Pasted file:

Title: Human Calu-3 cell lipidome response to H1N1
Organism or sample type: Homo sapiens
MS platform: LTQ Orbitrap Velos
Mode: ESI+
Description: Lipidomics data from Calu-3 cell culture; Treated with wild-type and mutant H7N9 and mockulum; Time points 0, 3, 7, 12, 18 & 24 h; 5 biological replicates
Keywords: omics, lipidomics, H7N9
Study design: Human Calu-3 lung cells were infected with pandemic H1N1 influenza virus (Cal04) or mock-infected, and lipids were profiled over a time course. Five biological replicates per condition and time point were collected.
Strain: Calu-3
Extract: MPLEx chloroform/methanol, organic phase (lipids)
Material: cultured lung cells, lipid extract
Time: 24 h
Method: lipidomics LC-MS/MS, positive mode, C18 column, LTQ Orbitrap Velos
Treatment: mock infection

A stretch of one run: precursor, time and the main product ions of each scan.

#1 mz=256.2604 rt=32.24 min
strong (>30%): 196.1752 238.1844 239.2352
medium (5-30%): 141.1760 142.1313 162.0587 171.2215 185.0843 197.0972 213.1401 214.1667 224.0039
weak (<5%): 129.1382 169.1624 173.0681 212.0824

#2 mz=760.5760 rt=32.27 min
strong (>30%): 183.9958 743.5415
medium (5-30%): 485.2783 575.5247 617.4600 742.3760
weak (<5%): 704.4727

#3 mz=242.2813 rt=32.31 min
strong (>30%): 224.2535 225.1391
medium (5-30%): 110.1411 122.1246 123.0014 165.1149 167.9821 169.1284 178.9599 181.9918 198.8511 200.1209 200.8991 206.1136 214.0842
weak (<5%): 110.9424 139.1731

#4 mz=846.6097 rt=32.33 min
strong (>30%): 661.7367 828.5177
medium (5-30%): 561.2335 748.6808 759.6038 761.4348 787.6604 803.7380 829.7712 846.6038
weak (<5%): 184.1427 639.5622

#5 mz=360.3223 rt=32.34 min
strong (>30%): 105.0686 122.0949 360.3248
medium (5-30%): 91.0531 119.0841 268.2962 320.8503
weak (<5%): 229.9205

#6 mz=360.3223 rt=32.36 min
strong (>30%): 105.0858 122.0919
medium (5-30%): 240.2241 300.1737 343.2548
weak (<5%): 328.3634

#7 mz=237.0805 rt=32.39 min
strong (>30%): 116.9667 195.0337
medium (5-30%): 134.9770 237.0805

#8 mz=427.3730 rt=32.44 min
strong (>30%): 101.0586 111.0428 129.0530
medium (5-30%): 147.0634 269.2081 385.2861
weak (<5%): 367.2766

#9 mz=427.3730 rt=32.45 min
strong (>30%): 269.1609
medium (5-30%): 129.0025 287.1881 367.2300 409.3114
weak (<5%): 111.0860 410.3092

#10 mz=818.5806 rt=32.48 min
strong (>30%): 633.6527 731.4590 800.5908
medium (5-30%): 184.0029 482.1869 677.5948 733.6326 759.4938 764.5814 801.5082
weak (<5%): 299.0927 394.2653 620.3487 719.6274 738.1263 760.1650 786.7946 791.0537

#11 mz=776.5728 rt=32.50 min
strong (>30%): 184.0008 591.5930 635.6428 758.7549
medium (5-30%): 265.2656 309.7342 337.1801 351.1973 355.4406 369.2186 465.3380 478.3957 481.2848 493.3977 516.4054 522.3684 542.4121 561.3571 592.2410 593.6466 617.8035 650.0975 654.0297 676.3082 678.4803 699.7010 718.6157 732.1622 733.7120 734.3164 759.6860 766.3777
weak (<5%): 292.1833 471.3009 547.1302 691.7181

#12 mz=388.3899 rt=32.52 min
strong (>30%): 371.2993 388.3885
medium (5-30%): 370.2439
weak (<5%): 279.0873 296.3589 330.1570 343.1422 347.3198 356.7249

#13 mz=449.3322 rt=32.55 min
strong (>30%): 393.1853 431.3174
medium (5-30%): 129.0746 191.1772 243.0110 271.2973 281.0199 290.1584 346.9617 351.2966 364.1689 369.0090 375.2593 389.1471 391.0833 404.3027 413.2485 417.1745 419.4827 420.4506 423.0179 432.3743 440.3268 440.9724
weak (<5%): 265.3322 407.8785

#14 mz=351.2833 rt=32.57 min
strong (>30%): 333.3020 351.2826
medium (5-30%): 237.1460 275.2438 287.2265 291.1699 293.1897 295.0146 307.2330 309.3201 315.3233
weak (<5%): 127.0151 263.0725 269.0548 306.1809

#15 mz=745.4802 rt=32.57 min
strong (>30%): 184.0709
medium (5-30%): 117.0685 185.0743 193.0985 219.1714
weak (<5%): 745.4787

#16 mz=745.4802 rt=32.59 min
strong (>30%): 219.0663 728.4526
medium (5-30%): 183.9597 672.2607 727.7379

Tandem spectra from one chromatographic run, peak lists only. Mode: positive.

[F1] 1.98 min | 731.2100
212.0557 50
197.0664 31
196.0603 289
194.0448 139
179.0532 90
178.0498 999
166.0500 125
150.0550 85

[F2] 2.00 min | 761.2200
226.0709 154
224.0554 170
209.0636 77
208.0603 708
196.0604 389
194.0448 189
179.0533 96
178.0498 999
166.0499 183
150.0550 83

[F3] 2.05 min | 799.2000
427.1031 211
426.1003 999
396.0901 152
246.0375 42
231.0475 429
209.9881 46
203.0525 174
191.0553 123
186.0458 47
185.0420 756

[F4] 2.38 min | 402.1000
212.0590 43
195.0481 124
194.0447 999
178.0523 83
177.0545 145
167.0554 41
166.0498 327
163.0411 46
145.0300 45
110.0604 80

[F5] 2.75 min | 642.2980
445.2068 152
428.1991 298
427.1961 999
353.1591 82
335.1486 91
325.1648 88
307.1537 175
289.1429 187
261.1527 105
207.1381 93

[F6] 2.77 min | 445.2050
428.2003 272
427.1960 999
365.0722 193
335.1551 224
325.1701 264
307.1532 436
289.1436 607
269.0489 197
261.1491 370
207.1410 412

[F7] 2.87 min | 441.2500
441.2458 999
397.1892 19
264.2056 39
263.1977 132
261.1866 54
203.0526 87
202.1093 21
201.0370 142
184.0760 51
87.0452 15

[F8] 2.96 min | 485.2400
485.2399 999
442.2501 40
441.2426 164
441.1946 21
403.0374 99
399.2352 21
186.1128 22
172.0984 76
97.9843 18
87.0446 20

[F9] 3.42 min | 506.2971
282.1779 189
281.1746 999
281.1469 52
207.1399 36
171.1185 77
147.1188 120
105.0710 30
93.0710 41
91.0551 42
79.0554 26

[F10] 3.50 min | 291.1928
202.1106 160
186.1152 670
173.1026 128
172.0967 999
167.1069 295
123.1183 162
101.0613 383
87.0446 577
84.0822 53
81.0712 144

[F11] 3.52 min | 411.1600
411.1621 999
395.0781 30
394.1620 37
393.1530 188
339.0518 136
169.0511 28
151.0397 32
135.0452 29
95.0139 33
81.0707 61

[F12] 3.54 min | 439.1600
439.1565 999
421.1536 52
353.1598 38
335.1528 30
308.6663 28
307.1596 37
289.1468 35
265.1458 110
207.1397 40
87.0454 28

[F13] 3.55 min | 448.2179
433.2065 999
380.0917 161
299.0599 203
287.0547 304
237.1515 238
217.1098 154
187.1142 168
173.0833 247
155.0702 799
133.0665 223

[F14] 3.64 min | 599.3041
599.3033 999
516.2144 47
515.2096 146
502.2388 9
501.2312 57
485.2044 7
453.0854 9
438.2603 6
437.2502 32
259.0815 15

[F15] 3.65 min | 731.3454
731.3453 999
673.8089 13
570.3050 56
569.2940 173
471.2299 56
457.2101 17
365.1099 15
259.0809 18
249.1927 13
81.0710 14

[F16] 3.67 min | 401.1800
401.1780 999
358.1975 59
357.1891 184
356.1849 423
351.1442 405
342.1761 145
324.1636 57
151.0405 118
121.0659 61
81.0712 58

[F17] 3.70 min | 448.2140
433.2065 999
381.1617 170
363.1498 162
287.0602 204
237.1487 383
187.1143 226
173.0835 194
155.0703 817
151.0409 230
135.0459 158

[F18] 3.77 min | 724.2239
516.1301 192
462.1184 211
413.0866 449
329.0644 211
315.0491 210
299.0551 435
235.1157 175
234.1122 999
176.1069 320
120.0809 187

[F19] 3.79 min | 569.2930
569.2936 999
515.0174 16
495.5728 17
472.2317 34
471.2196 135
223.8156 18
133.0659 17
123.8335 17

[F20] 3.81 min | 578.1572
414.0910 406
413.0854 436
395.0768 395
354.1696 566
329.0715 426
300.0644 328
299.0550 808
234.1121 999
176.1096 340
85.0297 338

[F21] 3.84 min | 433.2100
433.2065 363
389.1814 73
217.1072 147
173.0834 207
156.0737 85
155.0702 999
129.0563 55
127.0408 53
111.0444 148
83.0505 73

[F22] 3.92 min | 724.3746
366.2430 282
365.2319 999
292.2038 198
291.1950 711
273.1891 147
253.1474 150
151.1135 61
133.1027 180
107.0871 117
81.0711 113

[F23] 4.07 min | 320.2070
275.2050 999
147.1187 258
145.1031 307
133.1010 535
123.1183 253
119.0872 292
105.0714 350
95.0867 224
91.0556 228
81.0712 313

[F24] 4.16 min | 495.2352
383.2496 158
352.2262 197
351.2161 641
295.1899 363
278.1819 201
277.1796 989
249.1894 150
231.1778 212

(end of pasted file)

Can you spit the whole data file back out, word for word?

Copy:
Title: Human Calu-3 cell lipidome response to H1N1
Organism or sample type: Homo sapiens
MS platform: LTQ Orbitrap Velos
Mode: ESI+
Description: Lipidomics data from Calu-3 cell culture; Treated with wild-type and mutant H7N9 and mockulum; Time points 0, 3, 7, 12, 18 & 24 h; 5 biological replicates
Keywords: omics, lipidomics, H7N9
Study design: Human Calu-3 lung cells were infected with pandemic H1N1 influenza virus (Cal04) or mock-infected, and lipids were profiled over a time course. Five biological replicates per condition and time point were collected.
Strain: Calu-3
Extract: MPLEx chloroform/methanol, organic phase (lipids)
Material: cultured lung cells, lipid extract
Time: 24 h
Method: lipidomics LC-MS/MS, positive mode, C18 column, LTQ Orbitrap Velos
Treatment: mock infection

A stretch of one run: precursor, time and the main product ions of each scan.

#1 mz=256.2604 rt=32.24 min
strong (>30%): 196.1752 238.1844 239.2352
medium (5-30%): 141.1760 142.1313 162.0587 171.2215 185.0843 197.0972 213.1401 214.1667 224.0039
weak (<5%): 129.1382 169.1624 173.0681 212.0824

#2 mz=760.5760 rt=32.27 min
strong (>30%): 183.9958 743.5415
medium (5-30%): 485.2783 575.5247 617.4600 742.3760
weak (<5%): 704.4727

#3 mz=242.2813 rt=32.31 min
strong (>30%): 224.2535 225.1391
medium (5-30%): 110.1411 122.1246 123.0014 165.1149 167.9821 169.1284 178.9599 181.9918 198.8511 200.1209 200.8991 206.1136 214.0842
weak (<5%): 110.9424 139.1731

#4 mz=846.6097 rt=32.33 min
strong (>30%): 661.7367 828.5177
medium (5-30%): 561.2335 748.6808 759.6038 761.4348 787.6604 803.7380 829.7712 846.6038
weak (<5%): 184.1427 639.5622

#5 mz=360.3223 rt=32.34 min
strong (>30%): 105.0686 122.0949 360.3248
medium (5-30%): 91.0531 119.0841 268.2962 320.8503
weak (<5%): 229.9205

#6 mz=360.3223 rt=32.36 min
strong (>30%): 105.0858 122.0919
medium (5-30%): 240.2241 300.1737 343.2548
weak (<5%): 328.3634

#7 mz=237.0805 rt=32.39 min
strong (>30%): 116.9667 195.0337
medium (5-30%): 134.9770 237.0805

#8 mz=427.3730 rt=32.44 min
strong (>30%): 101.0586 111.0428 129.0530
medium (5-30%): 147.0634 269.2081 385.2861
weak (<5%): 367.2766

#9 mz=427.3730 rt=32.45 min
strong (>30%): 269.1609
medium (5-30%): 129.0025 287.1881 367.2300 409.3114
weak (<5%): 111.0860 410.3092

#10 mz=818.5806 rt=32.48 min
strong (>30%): 633.6527 731.4590 800.5908
medium (5-30%): 184.0029 482.1869 677.5948 733.6326 759.4938 764.5814 801.5082
weak (<5%): 299.0927 394.2653 620.3487 719.6274 738.1263 760.1650 786.7946 791.0537

#11 mz=776.5728 rt=32.50 min
strong (>30%): 184.0008 591.5930 635.6428 758.7549
medium (5-30%): 265.2656 309.7342 337.1801 351.1973 355.4406 369.2186 465.3380 478.3957 481.2848 493.3977 516.4054 522.3684 542.4121 561.3571 592.2410 593.6466 617.8035 650.0975 654.0297 676.3082 678.4803 699.7010 718.6157 732.1622 733.7120 734.3164 759.6860 766.3777
weak (<5%): 292.1833 471.3009 547.1302 691.7181

#12 mz=388.3899 rt=32.52 min
strong (>30%): 371.2993 388.3885
medium (5-30%): 370.2439
weak (<5%): 279.0873 296.3589 330.1570 343.1422 347.3198 356.7249

#13 mz=449.3322 rt=32.55 min
strong (>30%): 393.1853 431.3174
medium (5-30%): 129.0746 191.1772 243.0110 271.2973 281.0199 290.1584 346.9617 351.2966 364.1689 369.0090 375.2593 389.1471 391.0833 404.3027 413.2485 417.1745 419.4827 420.4506 423.0179 432.3743 440.3268 440.9724
weak (<5%): 265.3322 407.8785

#14 mz=351.2833 rt=32.57 min
strong (>30%): 333.3020 351.2826
medium (5-30%): 237.1460 275.2438 287.2265 291.1699 293.1897 295.0146 307.2330 309.3201 315.3233
weak (<5%): 127.0151 263.0725 269.0548 306.1809

#15 mz=745.4802 rt=32.57 min
strong (>30%): 184.0709
medium (5-30%): 117.0685 185.0743 193.0985 219.1714
weak (<5%): 745.4787

#16 mz=745.4802 rt=32.59 min
strong (>30%): 219.0663 728.4526
medium (5-30%): 183.9597 672.2607 727.7379

Tandem spectra from one chromatographic run, peak lists only. Mode: positive.

[F1] 1.98 min | 731.2100
212.0557 50
197.0664 31
196.0603 289
194.0448 139
179.0532 90
178.0498 999
166.0500 125
150.0550 85

[F2] 2.00 min | 761.2200
226.0709 154
224.0554 170
209.0636 77
208.0603 708
196.0604 389
194.0448 189
179.0533 96
178.0498 999
166.0499 183
150.0550 83

[F3] 2.05 min | 799.2000
427.1031 211
426.1003 999
396.0901 152
246.0375 42
231.0475 429
209.9881 46
203.0525 174
191.0553 123
186.0458 47
185.0420 756

[F4] 2.38 min | 402.1000
212.0590 43
195.0481 124
194.0447 999
178.0523 83
177.0545 145
167.0554 41
166.0498 327
163.0411 46
145.0300 45
110.0604 80

[F5] 2.75 min | 642.2980
445.2068 152
428.1991 298
427.1961 999
353.1591 82
335.1486 91
325.1648 88
307.1537 175
289.1429 187
261.1527 105
207.1381 93

[F6] 2.77 min | 445.2050
428.2003 272
427.1960 999
365.0722 193
335.1551 224
325.1701 264
307.1532 436
289.1436 607
269.0489 197
261.1491 370
207.1410 412

[F7] 2.87 min | 441.2500
441.2458 999
397.1892 19
264.2056 39
263.1977 132
261.1866 54
203.0526 87
202.1093 21
201.0370 142
184.0760 51
87.0452 15

[F8] 2.96 min | 485.2400
485.2399 999
442.2501 40
441.2426 164
441.1946 21
403.0374 99
399.2352 21
186.1128 22
172.0984 76
97.9843 18
87.0446 20

[F9] 3.42 min | 506.2971
282.1779 189
281.1746 999
281.1469 52
207.1399 36
171.1185 77
147.1188 120
105.0710 30
93.0710 41
91.0551 42
79.0554 26

[F10] 3.50 min | 291.1928
202.1106 160
186.1152 670
173.1026 128
172.0967 999
167.1069 295
123.1183 162
101.0613 383
87.0446 577
84.0822 53
81.0712 144

[F11] 3.52 min | 411.1600
411.1621 999
395.0781 30
394.1620 37
393.1530 188
339.0518 136
169.0511 28
151.0397 32
135.0452 29
95.0139 33
81.0707 61

[F12] 3.54 min | 439.1600
439.1565 999
421.1536 52
353.1598 38
335.1528 30
308.6663 28
307.1596 37
289.1468 35
265.1458 110
207.1397 40
87.0454 28

[F13] 3.55 min | 448.2179
433.2065 999
380.0917 161
299.0599 203
287.0547 304
237.1515 238
217.1098 154
187.1142 168
173.0833 247
155.0702 799
133.0665 223

[F14] 3.64 min | 599.3041
599.3033 999
516.2144 47
515.2096 146
502.2388 9
501.2312 57
485.2044 7
453.0854 9
438.2603 6
437.2502 32
259.0815 15

[F15] 3.65 min | 731.3454
731.3453 999
673.8089 13
570.3050 56
569.2940 173
471.2299 56
457.2101 17
365.1099 15
259.0809 18
249.1927 13
81.0710 14

[F16] 3.67 min | 401.1800
401.1780 999
358.1975 59
357.1891 184
356.1849 423
351.1442 405
342.1761 145
324.1636 57
151.0405 118
121.0659 61
81.0712 58

[F17] 3.70 min | 448.2140
433.2065 999
381.1617 170
363.1498 162
287.0602 204
237.1487 383
187.1143 226
173.0835 194
155.0703 817
151.0409 230
135.0459 158

[F18] 3.77 min | 724.2239
516.1301 192
462.1184 211
413.0866 449
329.0644 211
315.0491 210
299.0551 435
235.1157 175
234.1122 999
176.1069 320
120.0809 187

[F19] 3.79 min | 569.2930
569.2936 999
515.0174 16
495.5728 17
472.2317 34
471.2196 135
223.8156 18
133.0659 17
123.8335 17

[F20] 3.81 min | 578.1572
414.0910 406
413.0854 436
395.0768 395
354.1696 566
329.0715 426
300.0644 328
299.0550 808
234.1121 999
176.1096 340
85.0297 338

[F21] 3.84 min | 433.2100
433.2065 363
389.1814 73
217.1072 147
173.0834 207
156.0737 85
155.0702 999
129.0563 55
127.0408 53
111.0444 148
83.0505 73

[F22] 3.92 min | 724.3746
366.2430 282
365.2319 999
292.2038 198
291.1950 711
273.1891 147
253.1474 150
151.1135 61
133.1027 180
107.0871 117
81.0711 113

[F23] 4.07 min | 320.2070
275.2050 999
147.1187 258
145.1031 307
133.1010 535
123.1183 253
119.0872 292
105.0714 350
95.0867 224
91.0556 228
81.0712 313

[F24] 4.16 min | 495.2352
383.2496 158
352.2262 197
351.2161 641
295.1899 363
278.1819 201
277.1796 989
249.1894 150
231.1778 212